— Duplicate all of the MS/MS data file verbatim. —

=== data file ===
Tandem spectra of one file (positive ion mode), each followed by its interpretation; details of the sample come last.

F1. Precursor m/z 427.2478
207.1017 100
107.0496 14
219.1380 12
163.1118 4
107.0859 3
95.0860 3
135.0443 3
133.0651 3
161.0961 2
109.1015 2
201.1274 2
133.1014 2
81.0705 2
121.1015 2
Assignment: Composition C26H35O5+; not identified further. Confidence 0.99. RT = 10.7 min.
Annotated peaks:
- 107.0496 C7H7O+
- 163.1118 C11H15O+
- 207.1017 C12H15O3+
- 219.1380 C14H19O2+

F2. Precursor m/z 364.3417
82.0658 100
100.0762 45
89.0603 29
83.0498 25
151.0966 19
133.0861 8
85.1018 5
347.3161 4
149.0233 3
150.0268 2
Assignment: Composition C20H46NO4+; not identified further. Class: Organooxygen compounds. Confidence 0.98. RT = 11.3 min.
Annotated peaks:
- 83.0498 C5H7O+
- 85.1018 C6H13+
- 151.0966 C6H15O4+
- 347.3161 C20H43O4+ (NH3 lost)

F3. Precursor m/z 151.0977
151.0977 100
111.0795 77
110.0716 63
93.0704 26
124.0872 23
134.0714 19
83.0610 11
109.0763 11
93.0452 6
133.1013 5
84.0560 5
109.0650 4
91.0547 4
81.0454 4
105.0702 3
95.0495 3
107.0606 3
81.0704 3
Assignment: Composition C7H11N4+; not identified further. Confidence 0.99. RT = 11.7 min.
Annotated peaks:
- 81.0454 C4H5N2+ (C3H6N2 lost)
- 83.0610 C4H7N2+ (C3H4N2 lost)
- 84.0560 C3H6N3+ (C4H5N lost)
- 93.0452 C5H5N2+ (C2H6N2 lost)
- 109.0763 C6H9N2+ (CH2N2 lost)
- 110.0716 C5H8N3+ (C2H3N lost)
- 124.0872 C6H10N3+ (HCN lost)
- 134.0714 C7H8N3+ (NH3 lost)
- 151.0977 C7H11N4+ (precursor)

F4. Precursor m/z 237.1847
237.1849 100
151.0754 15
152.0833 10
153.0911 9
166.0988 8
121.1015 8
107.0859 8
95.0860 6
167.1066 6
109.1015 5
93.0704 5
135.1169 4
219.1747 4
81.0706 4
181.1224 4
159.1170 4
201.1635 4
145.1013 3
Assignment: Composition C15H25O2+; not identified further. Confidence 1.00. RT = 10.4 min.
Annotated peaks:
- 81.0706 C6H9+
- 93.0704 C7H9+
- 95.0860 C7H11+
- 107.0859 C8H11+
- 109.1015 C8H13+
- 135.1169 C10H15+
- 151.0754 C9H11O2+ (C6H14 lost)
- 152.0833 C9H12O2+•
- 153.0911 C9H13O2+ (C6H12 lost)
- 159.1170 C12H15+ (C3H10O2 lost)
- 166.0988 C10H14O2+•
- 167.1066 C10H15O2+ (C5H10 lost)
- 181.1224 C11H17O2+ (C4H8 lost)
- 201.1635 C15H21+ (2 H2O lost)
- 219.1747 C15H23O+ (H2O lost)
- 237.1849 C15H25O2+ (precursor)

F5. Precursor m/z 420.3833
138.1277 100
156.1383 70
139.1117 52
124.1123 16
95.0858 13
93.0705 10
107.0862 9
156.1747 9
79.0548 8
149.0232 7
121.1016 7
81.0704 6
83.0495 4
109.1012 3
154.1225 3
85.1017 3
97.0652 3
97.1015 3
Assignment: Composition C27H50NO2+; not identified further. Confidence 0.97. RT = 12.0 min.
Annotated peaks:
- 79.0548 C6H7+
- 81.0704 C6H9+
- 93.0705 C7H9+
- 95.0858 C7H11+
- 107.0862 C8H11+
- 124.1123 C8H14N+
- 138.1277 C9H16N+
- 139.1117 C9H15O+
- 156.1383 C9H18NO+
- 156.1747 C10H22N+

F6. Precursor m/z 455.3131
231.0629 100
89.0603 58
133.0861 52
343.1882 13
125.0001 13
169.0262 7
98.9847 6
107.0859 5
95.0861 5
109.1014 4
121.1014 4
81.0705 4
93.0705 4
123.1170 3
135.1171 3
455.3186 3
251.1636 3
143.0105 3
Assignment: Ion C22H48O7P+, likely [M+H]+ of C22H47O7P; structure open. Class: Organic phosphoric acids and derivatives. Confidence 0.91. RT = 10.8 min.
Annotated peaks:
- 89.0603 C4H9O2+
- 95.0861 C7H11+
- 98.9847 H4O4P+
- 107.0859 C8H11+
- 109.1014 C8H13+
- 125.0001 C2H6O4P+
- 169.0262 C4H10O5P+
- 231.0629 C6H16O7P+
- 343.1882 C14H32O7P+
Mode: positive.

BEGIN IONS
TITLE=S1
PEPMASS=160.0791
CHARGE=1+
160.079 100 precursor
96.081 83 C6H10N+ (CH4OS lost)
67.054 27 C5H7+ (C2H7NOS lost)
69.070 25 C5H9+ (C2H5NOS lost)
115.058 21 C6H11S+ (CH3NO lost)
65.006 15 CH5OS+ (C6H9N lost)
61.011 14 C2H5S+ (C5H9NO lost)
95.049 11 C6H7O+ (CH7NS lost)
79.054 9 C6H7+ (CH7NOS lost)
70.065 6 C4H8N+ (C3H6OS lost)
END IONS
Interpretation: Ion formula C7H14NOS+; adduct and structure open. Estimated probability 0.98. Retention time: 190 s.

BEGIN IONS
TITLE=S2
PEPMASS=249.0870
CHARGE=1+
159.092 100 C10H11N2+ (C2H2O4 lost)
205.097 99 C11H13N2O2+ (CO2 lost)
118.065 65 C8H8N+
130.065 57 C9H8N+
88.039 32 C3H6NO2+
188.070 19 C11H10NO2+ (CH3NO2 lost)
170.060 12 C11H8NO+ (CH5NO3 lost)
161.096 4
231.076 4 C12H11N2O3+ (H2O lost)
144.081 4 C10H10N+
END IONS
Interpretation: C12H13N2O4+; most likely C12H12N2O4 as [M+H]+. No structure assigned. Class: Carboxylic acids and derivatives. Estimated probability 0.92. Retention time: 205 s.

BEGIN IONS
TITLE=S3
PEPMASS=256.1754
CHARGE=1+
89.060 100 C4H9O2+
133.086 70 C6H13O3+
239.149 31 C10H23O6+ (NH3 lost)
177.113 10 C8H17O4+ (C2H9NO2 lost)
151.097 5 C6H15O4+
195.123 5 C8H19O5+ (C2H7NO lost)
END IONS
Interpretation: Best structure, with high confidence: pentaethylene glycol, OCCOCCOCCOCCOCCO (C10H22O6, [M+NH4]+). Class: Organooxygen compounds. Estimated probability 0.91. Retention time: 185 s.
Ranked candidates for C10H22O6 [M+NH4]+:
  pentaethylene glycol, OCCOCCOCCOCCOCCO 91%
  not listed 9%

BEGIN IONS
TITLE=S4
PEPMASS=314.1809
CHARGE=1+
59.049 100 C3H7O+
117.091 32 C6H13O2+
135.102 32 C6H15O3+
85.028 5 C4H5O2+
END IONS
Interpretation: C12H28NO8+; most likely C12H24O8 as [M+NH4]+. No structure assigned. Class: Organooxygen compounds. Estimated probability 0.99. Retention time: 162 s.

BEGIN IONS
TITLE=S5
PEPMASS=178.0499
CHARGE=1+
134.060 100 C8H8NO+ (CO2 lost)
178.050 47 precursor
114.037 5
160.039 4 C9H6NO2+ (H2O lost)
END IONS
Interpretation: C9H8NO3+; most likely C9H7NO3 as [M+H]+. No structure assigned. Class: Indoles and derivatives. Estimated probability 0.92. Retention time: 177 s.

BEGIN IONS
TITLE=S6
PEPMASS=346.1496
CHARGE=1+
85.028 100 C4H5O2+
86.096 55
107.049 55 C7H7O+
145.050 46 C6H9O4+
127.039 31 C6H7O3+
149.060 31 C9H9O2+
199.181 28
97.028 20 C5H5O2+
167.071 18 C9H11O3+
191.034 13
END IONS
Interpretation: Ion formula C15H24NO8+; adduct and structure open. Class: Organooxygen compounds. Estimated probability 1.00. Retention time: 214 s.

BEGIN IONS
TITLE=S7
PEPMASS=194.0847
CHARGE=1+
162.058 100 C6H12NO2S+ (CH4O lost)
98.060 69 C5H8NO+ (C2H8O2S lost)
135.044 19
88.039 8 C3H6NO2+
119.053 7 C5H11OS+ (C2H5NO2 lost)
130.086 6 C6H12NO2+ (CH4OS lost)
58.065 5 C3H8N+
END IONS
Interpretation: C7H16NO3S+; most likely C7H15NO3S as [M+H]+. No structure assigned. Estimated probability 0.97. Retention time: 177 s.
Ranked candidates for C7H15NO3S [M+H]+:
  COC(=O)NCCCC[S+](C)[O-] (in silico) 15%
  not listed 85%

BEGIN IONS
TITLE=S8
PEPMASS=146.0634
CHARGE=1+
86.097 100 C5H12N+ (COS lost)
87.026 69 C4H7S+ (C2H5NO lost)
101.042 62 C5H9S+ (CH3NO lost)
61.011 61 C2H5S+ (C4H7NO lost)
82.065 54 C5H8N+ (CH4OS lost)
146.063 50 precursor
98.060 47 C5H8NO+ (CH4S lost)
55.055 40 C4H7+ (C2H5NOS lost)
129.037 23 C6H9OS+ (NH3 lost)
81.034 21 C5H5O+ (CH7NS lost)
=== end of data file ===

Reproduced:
Tandem spectra of one file (positive ion mode), each followed by its interpretation; details of the sample come last.

F1. Precursor m/z 427.2478
207.1017 100
107.0496 14
219.1380 12
163.1118 4
107.0859 3
95.0860 3
135.0443 3
133.0651 3
161.0961 2
109.1015 2
201.1274 2
133.1014 2
81.0705 2
121.1015 2
Assignment: Composition C26H35O5+; not identified further. Confidence 0.99. RT = 10.7 min.
Annotated peaks:
- 107.0496 C7H7O+
- 163.1118 C11H15O+
- 207.1017 C12H15O3+
- 219.1380 C14H19O2+

F2. Precursor m/z 364.3417
82.0658 100
100.0762 45
89.0603 29
83.0498 25
151.0966 19
133.0861 8
85.1018 5
347.3161 4
149.0233 3
150.0268 2
Assignment: Composition C20H46NO4+; not identified further. Class: Organooxygen compounds. Confidence 0.98. RT = 11.3 min.
Annotated peaks:
- 83.0498 C5H7O+
- 85.1018 C6H13+
- 151.0966 C6H15O4+
- 347.3161 C20H43O4+ (NH3 lost)

F3. Precursor m/z 151.0977
151.0977 100
111.0795 77
110.0716 63
93.0704 26
124.0872 23
134.0714 19
83.0610 11
109.0763 11
93.0452 6
133.1013 5
84.0560 5
109.0650 4
91.0547 4
81.0454 4
105.0702 3
95.0495 3
107.0606 3
81.0704 3
Assignment: Composition C7H11N4+; not identified further. Confidence 0.99. RT = 11.7 min.
Annotated peaks:
- 81.0454 C4H5N2+ (C3H6N2 lost)
- 83.0610 C4H7N2+ (C3H4N2 lost)
- 84.0560 C3H6N3+ (C4H5N lost)
- 93.0452 C5H5N2+ (C2H6N2 lost)
- 109.0763 C6H9N2+ (CH2N2 lost)
- 110.0716 C5H8N3+ (C2H3N lost)
- 124.0872 C6H10N3+ (HCN lost)
- 134.0714 C7H8N3+ (NH3 lost)
- 151.0977 C7H11N4+ (precursor)

F4. Precursor m/z 237.1847
237.1849 100
151.0754 15
152.0833 10
153.0911 9
166.0988 8
121.1015 8
107.0859 8
95.0860 6
167.1066 6
109.1015 5
93.0704 5
135.1169 4
219.1747 4
81.0706 4
181.1224 4
159.1170 4
201.1635 4
145.1013 3
Assignment: Composition C15H25O2+; not identified further. Confidence 1.00. RT = 10.4 min.
Annotated peaks:
- 81.0706 C6H9+
- 93.0704 C7H9+
- 95.0860 C7H11+
- 107.0859 C8H11+
- 109.1015 C8H13+
- 135.1169 C10H15+
- 151.0754 C9H11O2+ (C6H14 lost)
- 152.0833 C9H12O2+•
- 153.0911 C9H13O2+ (C6H12 lost)
- 159.1170 C12H15+ (C3H10O2 lost)
- 166.0988 C10H14O2+•
- 167.1066 C10H15O2+ (C5H10 lost)
- 181.1224 C11H17O2+ (C4H8 lost)
- 201.1635 C15H21+ (2 H2O lost)
- 219.1747 C15H23O+ (H2O lost)
- 237.1849 C15H25O2+ (precursor)

F5. Precursor m/z 420.3833
138.1277 100
156.1383 70
139.1117 52
124.1123 16
95.0858 13
93.0705 10
107.0862 9
156.1747 9
79.0548 8
149.0232 7
121.1016 7
81.0704 6
83.0495 4
109.1012 3
154.1225 3
85.1017 3
97.0652 3
97.1015 3
Assignment: Composition C27H50NO2+; not identified further. Confidence 0.97. RT = 12.0 min.
Annotated peaks:
- 79.0548 C6H7+
- 81.0704 C6H9+
- 93.0705 C7H9+
- 95.0858 C7H11+
- 107.0862 C8H11+
- 124.1123 C8H14N+
- 138.1277 C9H16N+
- 139.1117 C9H15O+
- 156.1383 C9H18NO+
- 156.1747 C10H22N+

F6. Precursor m/z 455.3131
231.0629 100
89.0603 58
133.0861 52
343.1882 13
125.0001 13
169.0262 7
98.9847 6
107.0859 5
95.0861 5
109.1014 4
121.1014 4
81.0705 4
93.0705 4
123.1170 3
135.1171 3
455.3186 3
251.1636 3
143.0105 3
Assignment: Ion C22H48O7P+, likely [M+H]+ of C22H47O7P; structure open. Class: Organic phosphoric acids and derivatives. Confidence 0.91. RT = 10.8 min.
Annotated peaks:
- 89.0603 C4H9O2+
- 95.0861 C7H11+
- 98.9847 H4O4P+
- 107.0859 C8H11+
- 109.1014 C8H13+
- 125.0001 C2H6O4P+
- 169.0262 C4H10O5P+
- 231.0629 C6H16O7P+
- 343.1882 C14H32O7P+
Mode: positive.

BEGIN IONS
TITLE=S1
PEPMASS=160.0791
CHARGE=1+
160.079 100 precursor
96.081 83 C6H10N+ (CH4OS lost)
67.054 27 C5H7+ (C2H7NOS lost)
69.070 25 C5H9+ (C2H5NOS lost)
115.058 21 C6H11S+ (CH3NO lost)
65.006 15 CH5OS+ (C6H9N lost)
61.011 14 C2H5S+ (C5H9NO lost)
95.049 11 C6H7O+ (CH7NS lost)
79.054 9 C6H7+ (CH7NOS lost)
70.065 6 C4H8N+ (C3H6OS lost)
END IONS
Interpretation: Ion formula C7H14NOS+; adduct and structure open. Estimated probability 0.98. Retention time: 190 s.

BEGIN IONS
TITLE=S2
PEPMASS=249.0870
CHARGE=1+
159.092 100 C10H11N2+ (C2H2O4 lost)
205.097 99 C11H13N2O2+ (CO2 lost)
118.065 65 C8H8N+
130.065 57 C9H8N+
88.039 32 C3H6NO2+
188.070 19 C11H10NO2+ (CH3NO2 lost)
170.060 12 C11H8NO+ (CH5NO3 lost)
161.096 4
231.076 4 C12H11N2O3+ (H2O lost)
144.081 4 C10H10N+
END IONS
Interpretation: C12H13N2O4+; most likely C12H12N2O4 as [M+H]+. No structure assigned. Class: Carboxylic acids and derivatives. Estimated probability 0.92. Retention time: 205 s.

BEGIN IONS
TITLE=S3
PEPMASS=256.1754
CHARGE=1+
89.060 100 C4H9O2+
133.086 70 C6H13O3+
239.149 31 C10H23O6+ (NH3 lost)
177.113 10 C8H17O4+ (C2H9NO2 lost)
151.097 5 C6H15O4+
195.123 5 C8H19O5+ (C2H7NO lost)
END IONS
Interpretation: Best structure, with high confidence: pentaethylene glycol, OCCOCCOCCOCCOCCO (C10H22O6, [M+NH4]+). Class: Organooxygen compounds. Estimated probability 0.91. Retention time: 185 s.
Ranked candidates for C10H22O6 [M+NH4]+:
  pentaethylene glycol, OCCOCCOCCOCCOCCO 91%
  not listed 9%

BEGIN IONS
TITLE=S4
PEPMASS=314.1809
CHARGE=1+
59.049 100 C3H7O+
117.091 32 C6H13O2+
135.102 32 C6H15O3+
85.028 5 C4H5O2+
END IONS
Interpretation: C12H28NO8+; most likely C12H24O8 as [M+NH4]+. No structure assigned. Class: Organooxygen compounds. Estimated probability 0.99. Retention time: 162 s.

BEGIN IONS
TITLE=S5
PEPMASS=178.0499
CHARGE=1+
134.060 100 C8H8NO+ (CO2 lost)
178.050 47 precursor
114.037 5
160.039 4 C9H6NO2+ (H2O lost)
END IONS
Interpretation: C9H8NO3+; most likely C9H7NO3 as [M+H]+. No structure assigned. Class: Indoles and derivatives. Estimated probability 0.92. Retention time: 177 s.

BEGIN IONS
TITLE=S6
PEPMASS=346.1496
CHARGE=1+
85.028 100 C4H5O2+
86.096 55
107.049 55 C7H7O+
145.050 46 C6H9O4+
127.039 31 C6H7O3+
149.060 31 C9H9O2+
199.181 28
97.028 20 C5H5O2+
167.071 18 C9H11O3+
191.034 13
END IONS
Interpretation: Ion formula C15H24NO8+; adduct and structure open. Class: Organooxygen compounds. Estimated probability 1.00. Retention time: 214 s.

BEGIN IONS
TITLE=S7
PEPMASS=194.0847
CHARGE=1+
162.058 100 C6H12NO2S+ (CH4O lost)
98.060 69 C5H8NO+ (C2H8O2S lost)
135.044 19
88.039 8 C3H6NO2+
119.053 7 C5H11OS+ (C2H5NO2 lost)
130.086 6 C6H12NO2+ (CH4OS lost)
58.065 5 C3H8N+
END IONS
Interpretation: C7H16NO3S+; most likely C7H15NO3S as [M+H]+. No structure assigned. Estimated probability 0.97. Retention time: 177 s.
Ranked candidates for C7H15NO3S [M+H]+:
  COC(=O)NCCCC[S+](C)[O-] (in silico) 15%
  not listed 85%

BEGIN IONS
TITLE=S8
PEPMASS=146.0634
CHARGE=1+
86.097 100 C5H12N+ (COS lost)
87.026 69 C4H7S+ (C2H5NO lost)
101.042 62 C5H9S+ (CH3NO lost)
61.011 61 C2H5S+ (C4H7NO lost)
82.065 54 C5H8N+ (CH4OS lost)
146.063 50 precursor
98.060 47 C5H8NO+ (CH4S lost)
55.055 40 C4H7+ (C2H5NOS lost)
129.037 23 C6H9OS+ (NH3 lost)
81.034 21 C5H5O+ (CH7NS lost)